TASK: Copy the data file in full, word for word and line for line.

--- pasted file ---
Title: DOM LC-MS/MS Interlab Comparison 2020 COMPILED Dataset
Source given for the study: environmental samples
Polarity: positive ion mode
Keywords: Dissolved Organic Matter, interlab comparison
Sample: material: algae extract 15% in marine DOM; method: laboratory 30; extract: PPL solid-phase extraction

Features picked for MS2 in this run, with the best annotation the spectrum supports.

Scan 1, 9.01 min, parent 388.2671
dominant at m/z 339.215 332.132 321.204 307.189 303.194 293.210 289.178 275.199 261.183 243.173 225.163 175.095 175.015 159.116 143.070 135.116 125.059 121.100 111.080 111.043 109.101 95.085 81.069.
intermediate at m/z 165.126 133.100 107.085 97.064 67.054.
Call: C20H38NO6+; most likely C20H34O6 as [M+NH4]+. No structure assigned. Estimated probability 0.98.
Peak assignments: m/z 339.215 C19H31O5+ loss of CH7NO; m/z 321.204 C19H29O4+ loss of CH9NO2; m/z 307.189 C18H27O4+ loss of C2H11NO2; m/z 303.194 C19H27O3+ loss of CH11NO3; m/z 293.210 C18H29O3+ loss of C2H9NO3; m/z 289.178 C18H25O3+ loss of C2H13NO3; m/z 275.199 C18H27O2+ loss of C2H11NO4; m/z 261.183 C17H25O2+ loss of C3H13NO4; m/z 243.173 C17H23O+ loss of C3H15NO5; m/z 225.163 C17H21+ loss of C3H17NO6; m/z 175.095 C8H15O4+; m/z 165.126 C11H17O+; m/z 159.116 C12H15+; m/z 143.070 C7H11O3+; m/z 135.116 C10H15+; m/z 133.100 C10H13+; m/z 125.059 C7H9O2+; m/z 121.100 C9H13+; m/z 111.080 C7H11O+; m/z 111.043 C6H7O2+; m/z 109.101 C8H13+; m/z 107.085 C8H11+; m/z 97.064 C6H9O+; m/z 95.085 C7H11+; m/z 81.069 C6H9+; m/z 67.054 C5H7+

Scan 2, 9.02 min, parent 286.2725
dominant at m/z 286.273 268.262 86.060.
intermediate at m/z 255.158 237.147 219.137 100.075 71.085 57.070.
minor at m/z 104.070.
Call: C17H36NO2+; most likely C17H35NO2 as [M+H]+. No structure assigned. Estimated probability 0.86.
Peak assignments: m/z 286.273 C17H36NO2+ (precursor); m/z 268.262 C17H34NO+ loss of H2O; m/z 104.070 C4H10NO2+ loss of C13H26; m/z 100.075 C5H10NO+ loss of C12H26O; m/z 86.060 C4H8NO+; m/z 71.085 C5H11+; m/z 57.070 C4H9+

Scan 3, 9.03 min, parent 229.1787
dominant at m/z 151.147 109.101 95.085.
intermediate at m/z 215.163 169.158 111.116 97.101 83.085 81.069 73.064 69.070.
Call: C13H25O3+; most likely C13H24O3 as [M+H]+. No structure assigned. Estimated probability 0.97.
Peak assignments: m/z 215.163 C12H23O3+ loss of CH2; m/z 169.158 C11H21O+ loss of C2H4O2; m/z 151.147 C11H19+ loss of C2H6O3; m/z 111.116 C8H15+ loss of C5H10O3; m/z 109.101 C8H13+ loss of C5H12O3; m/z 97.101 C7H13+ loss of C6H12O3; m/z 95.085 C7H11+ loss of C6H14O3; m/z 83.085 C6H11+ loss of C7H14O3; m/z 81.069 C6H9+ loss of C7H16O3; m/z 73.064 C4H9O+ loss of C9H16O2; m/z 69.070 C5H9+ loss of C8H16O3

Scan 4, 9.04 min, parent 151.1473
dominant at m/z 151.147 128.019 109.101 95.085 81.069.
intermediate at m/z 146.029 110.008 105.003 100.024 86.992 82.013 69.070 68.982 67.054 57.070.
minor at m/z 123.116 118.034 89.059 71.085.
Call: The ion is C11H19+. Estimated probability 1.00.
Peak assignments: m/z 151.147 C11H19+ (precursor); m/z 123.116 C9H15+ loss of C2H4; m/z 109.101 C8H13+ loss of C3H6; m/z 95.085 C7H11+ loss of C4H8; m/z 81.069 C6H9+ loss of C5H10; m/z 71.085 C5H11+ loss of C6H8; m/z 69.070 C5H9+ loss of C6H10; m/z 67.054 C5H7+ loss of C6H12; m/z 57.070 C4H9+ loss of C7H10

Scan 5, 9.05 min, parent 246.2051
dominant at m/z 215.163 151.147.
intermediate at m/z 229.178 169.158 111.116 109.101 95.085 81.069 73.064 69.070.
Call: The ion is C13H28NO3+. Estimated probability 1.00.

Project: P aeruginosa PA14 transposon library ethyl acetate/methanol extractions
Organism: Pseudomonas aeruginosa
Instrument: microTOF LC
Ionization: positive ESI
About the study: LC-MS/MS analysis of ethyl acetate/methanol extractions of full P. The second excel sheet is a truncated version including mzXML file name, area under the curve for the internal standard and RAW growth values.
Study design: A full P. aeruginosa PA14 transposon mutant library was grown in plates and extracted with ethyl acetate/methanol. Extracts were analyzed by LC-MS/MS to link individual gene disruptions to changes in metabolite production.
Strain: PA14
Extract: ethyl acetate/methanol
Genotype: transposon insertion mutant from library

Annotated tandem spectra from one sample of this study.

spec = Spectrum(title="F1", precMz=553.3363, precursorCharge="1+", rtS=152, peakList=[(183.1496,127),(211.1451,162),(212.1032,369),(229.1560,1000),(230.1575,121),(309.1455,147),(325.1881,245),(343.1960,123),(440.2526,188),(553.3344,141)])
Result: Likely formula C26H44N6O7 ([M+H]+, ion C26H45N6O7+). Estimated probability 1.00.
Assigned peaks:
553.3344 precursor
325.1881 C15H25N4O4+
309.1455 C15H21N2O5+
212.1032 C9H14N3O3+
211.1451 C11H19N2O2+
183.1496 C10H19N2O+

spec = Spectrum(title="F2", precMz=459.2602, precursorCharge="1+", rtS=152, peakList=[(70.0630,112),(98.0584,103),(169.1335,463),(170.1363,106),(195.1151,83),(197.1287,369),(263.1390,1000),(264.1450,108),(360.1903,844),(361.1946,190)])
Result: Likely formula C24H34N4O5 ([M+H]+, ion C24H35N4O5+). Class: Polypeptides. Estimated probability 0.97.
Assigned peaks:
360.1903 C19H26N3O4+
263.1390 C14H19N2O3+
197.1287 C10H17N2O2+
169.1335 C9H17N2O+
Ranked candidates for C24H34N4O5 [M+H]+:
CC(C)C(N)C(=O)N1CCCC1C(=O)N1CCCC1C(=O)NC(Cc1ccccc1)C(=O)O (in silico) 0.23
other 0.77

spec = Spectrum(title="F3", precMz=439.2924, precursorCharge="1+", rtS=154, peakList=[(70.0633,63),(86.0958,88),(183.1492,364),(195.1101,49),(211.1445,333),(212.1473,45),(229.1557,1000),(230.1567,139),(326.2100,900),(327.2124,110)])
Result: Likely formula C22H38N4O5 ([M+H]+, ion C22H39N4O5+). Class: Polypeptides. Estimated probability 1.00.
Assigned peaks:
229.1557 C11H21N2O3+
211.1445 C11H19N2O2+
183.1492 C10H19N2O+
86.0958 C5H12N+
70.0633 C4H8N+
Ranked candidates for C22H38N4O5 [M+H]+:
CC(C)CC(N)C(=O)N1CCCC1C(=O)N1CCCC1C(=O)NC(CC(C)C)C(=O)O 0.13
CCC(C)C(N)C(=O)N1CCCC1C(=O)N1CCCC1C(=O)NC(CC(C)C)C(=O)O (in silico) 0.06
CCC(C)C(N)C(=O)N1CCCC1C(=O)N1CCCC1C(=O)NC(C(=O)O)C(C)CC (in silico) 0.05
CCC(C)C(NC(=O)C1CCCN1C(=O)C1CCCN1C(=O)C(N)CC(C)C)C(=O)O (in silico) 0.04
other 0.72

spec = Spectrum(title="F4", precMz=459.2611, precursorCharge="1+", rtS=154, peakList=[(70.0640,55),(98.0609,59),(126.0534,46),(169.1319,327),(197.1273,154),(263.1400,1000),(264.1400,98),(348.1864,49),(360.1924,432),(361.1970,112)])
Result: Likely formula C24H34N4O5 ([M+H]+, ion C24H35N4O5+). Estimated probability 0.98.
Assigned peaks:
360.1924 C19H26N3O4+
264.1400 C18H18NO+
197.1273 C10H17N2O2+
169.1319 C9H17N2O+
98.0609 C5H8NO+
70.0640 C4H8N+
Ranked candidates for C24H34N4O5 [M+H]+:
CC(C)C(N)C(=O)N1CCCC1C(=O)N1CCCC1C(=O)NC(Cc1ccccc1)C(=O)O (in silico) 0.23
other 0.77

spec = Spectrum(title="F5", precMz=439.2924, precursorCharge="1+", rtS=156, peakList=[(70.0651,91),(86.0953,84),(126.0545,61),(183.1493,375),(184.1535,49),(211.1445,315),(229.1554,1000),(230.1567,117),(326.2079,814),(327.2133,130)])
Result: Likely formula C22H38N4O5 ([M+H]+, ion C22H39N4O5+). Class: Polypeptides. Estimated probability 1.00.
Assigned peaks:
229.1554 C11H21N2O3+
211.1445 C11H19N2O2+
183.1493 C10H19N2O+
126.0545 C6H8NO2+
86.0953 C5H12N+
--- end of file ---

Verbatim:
Title: DOM LC-MS/MS Interlab Comparison 2020 COMPILED Dataset
Source given for the study: environmental samples
Polarity: positive ion mode
Keywords: Dissolved Organic Matter, interlab comparison
Sample: material: algae extract 15% in marine DOM; method: laboratory 30; extract: PPL solid-phase extraction

Features picked for MS2 in this run, with the best annotation the spectrum supports.

Scan 1, 9.01 min, parent 388.2671
dominant at m/z 339.215 332.132 321.204 307.189 303.194 293.210 289.178 275.199 261.183 243.173 225.163 175.095 175.015 159.116 143.070 135.116 125.059 121.100 111.080 111.043 109.101 95.085 81.069.
intermediate at m/z 165.126 133.100 107.085 97.064 67.054.
Call: C20H38NO6+; most likely C20H34O6 as [M+NH4]+. No structure assigned. Estimated probability 0.98.
Peak assignments: m/z 339.215 C19H31O5+ loss of CH7NO; m/z 321.204 C19H29O4+ loss of CH9NO2; m/z 307.189 C18H27O4+ loss of C2H11NO2; m/z 303.194 C19H27O3+ loss of CH11NO3; m/z 293.210 C18H29O3+ loss of C2H9NO3; m/z 289.178 C18H25O3+ loss of C2H13NO3; m/z 275.199 C18H27O2+ loss of C2H11NO4; m/z 261.183 C17H25O2+ loss of C3H13NO4; m/z 243.173 C17H23O+ loss of C3H15NO5; m/z 225.163 C17H21+ loss of C3H17NO6; m/z 175.095 C8H15O4+; m/z 165.126 C11H17O+; m/z 159.116 C12H15+; m/z 143.070 C7H11O3+; m/z 135.116 C10H15+; m/z 133.100 C10H13+; m/z 125.059 C7H9O2+; m/z 121.100 C9H13+; m/z 111.080 C7H11O+; m/z 111.043 C6H7O2+; m/z 109.101 C8H13+; m/z 107.085 C8H11+; m/z 97.064 C6H9O+; m/z 95.085 C7H11+; m/z 81.069 C6H9+; m/z 67.054 C5H7+

Scan 2, 9.02 min, parent 286.2725
dominant at m/z 286.273 268.262 86.060.
intermediate at m/z 255.158 237.147 219.137 100.075 71.085 57.070.
minor at m/z 104.070.
Call: C17H36NO2+; most likely C17H35NO2 as [M+H]+. No structure assigned. Estimated probability 0.86.
Peak assignments: m/z 286.273 C17H36NO2+ (precursor); m/z 268.262 C17H34NO+ loss of H2O; m/z 104.070 C4H10NO2+ loss of C13H26; m/z 100.075 C5H10NO+ loss of C12H26O; m/z 86.060 C4H8NO+; m/z 71.085 C5H11+; m/z 57.070 C4H9+

Scan 3, 9.03 min, parent 229.1787
dominant at m/z 151.147 109.101 95.085.
intermediate at m/z 215.163 169.158 111.116 97.101 83.085 81.069 73.064 69.070.
Call: C13H25O3+; most likely C13H24O3 as [M+H]+. No structure assigned. Estimated probability 0.97.
Peak assignments: m/z 215.163 C12H23O3+ loss of CH2; m/z 169.158 C11H21O+ loss of C2H4O2; m/z 151.147 C11H19+ loss of C2H6O3; m/z 111.116 C8H15+ loss of C5H10O3; m/z 109.101 C8H13+ loss of C5H12O3; m/z 97.101 C7H13+ loss of C6H12O3; m/z 95.085 C7H11+ loss of C6H14O3; m/z 83.085 C6H11+ loss of C7H14O3; m/z 81.069 C6H9+ loss of C7H16O3; m/z 73.064 C4H9O+ loss of C9H16O2; m/z 69.070 C5H9+ loss of C8H16O3

Scan 4, 9.04 min, parent 151.1473
dominant at m/z 151.147 128.019 109.101 95.085 81.069.
intermediate at m/z 146.029 110.008 105.003 100.024 86.992 82.013 69.070 68.982 67.054 57.070.
minor at m/z 123.116 118.034 89.059 71.085.
Call: The ion is C11H19+. Estimated probability 1.00.
Peak assignments: m/z 151.147 C11H19+ (precursor); m/z 123.116 C9H15+ loss of C2H4; m/z 109.101 C8H13+ loss of C3H6; m/z 95.085 C7H11+ loss of C4H8; m/z 81.069 C6H9+ loss of C5H10; m/z 71.085 C5H11+ loss of C6H8; m/z 69.070 C5H9+ loss of C6H10; m/z 67.054 C5H7+ loss of C6H12; m/z 57.070 C4H9+ loss of C7H10

Scan 5, 9.05 min, parent 246.2051
dominant at m/z 215.163 151.147.
intermediate at m/z 229.178 169.158 111.116 109.101 95.085 81.069 73.064 69.070.
Call: The ion is C13H28NO3+. Estimated probability 1.00.

Project: P aeruginosa PA14 transposon library ethyl acetate/methanol extractions
Organism: Pseudomonas aeruginosa
Instrument: microTOF LC
Ionization: positive ESI
About the study: LC-MS/MS analysis of ethyl acetate/methanol extractions of full P. The second excel sheet is a truncated version including mzXML file name, area under the curve for the internal standard and RAW growth values.
Study design: A full P. aeruginosa PA14 transposon mutant library was grown in plates and extracted with ethyl acetate/methanol. Extracts were analyzed by LC-MS/MS to link individual gene disruptions to changes in metabolite production.
Strain: PA14
Extract: ethyl acetate/methanol
Genotype: transposon insertion mutant from library

Annotated tandem spectra from one sample of this study.

spec = Spectrum(title="F1", precMz=553.3363, precursorCharge="1+", rtS=152, peakList=[(183.1496,127),(211.1451,162),(212.1032,369),(229.1560,1000),(230.1575,121),(309.1455,147),(325.1881,245),(343.1960,123),(440.2526,188),(553.3344,141)])
Result: Likely formula C26H44N6O7 ([M+H]+, ion C26H45N6O7+). Estimated probability 1.00.
Assigned peaks:
553.3344 precursor
325.1881 C15H25N4O4+
309.1455 C15H21N2O5+
212.1032 C9H14N3O3+
211.1451 C11H19N2O2+
183.1496 C10H19N2O+

spec = Spectrum(title="F2", precMz=459.2602, precursorCharge="1+", rtS=152, peakList=[(70.0630,112),(98.0584,103),(169.1335,463),(170.1363,106),(195.1151,83),(197.1287,369),(263.1390,1000),(264.1450,108),(360.1903,844),(361.1946,190)])
Result: Likely formula C24H34N4O5 ([M+H]+, ion C24H35N4O5+). Class: Polypeptides. Estimated probability 0.97.
Assigned peaks:
360.1903 C19H26N3O4+
263.1390 C14H19N2O3+
197.1287 C10H17N2O2+
169.1335 C9H17N2O+
Ranked candidates for C24H34N4O5 [M+H]+:
CC(C)C(N)C(=O)N1CCCC1C(=O)N1CCCC1C(=O)NC(Cc1ccccc1)C(=O)O (in silico) 0.23
other 0.77

spec = Spectrum(title="F3", precMz=439.2924, precursorCharge="1+", rtS=154, peakList=[(70.0633,63),(86.0958,88),(183.1492,364),(195.1101,49),(211.1445,333),(212.1473,45),(229.1557,1000),(230.1567,139),(326.2100,900),(327.2124,110)])
Result: Likely formula C22H38N4O5 ([M+H]+, ion C22H39N4O5+). Class: Polypeptides. Estimated probability 1.00.
Assigned peaks:
229.1557 C11H21N2O3+
211.1445 C11H19N2O2+
183.1492 C10H19N2O+
86.0958 C5H12N+
70.0633 C4H8N+
Ranked candidates for C22H38N4O5 [M+H]+:
CC(C)CC(N)C(=O)N1CCCC1C(=O)N1CCCC1C(=O)NC(CC(C)C)C(=O)O 0.13
CCC(C)C(N)C(=O)N1CCCC1C(=O)N1CCCC1C(=O)NC(CC(C)C)C(=O)O (in silico) 0.06
CCC(C)C(N)C(=O)N1CCCC1C(=O)N1CCCC1C(=O)NC(C(=O)O)C(C)CC (in silico) 0.05
CCC(C)C(NC(=O)C1CCCN1C(=O)C1CCCN1C(=O)C(N)CC(C)C)C(=O)O (in silico) 0.04
other 0.72

spec = Spectrum(title="F4", precMz=459.2611, precursorCharge="1+", rtS=154, peakList=[(70.0640,55),(98.0609,59),(126.0534,46),(169.1319,327),(197.1273,154),(263.1400,1000),(264.1400,98),(348.1864,49),(360.1924,432),(361.1970,112)])
Result: Likely formula C24H34N4O5 ([M+H]+, ion C24H35N4O5+). Estimated probability 0.98.
Assigned peaks:
360.1924 C19H26N3O4+
264.1400 C18H18NO+
197.1273 C10H17N2O2+
169.1319 C9H17N2O+
98.0609 C5H8NO+
70.0640 C4H8N+
Ranked candidates for C24H34N4O5 [M+H]+:
CC(C)C(N)C(=O)N1CCCC1C(=O)N1CCCC1C(=O)NC(Cc1ccccc1)C(=O)O (in silico) 0.23
other 0.77

spec = Spectrum(title="F5", precMz=439.2924, precursorCharge="1+", rtS=156, peakList=[(70.0651,91),(86.0953,84),(126.0545,61),(183.1493,375),(184.1535,49),(211.1445,315),(229.1554,1000),(230.1567,117),(326.2079,814),(327.2133,130)])
Result: Likely formula C22H38N4O5 ([M+H]+, ion C22H39N4O5+). Class: Polypeptides. Estimated probability 1.00.
Assigned peaks:
229.1554 C11H21N2O3+
211.1445 C11H19N2O2+
183.1493 C10H19N2O+
126.0545 C6H8NO2+
86.0953 C5H12N+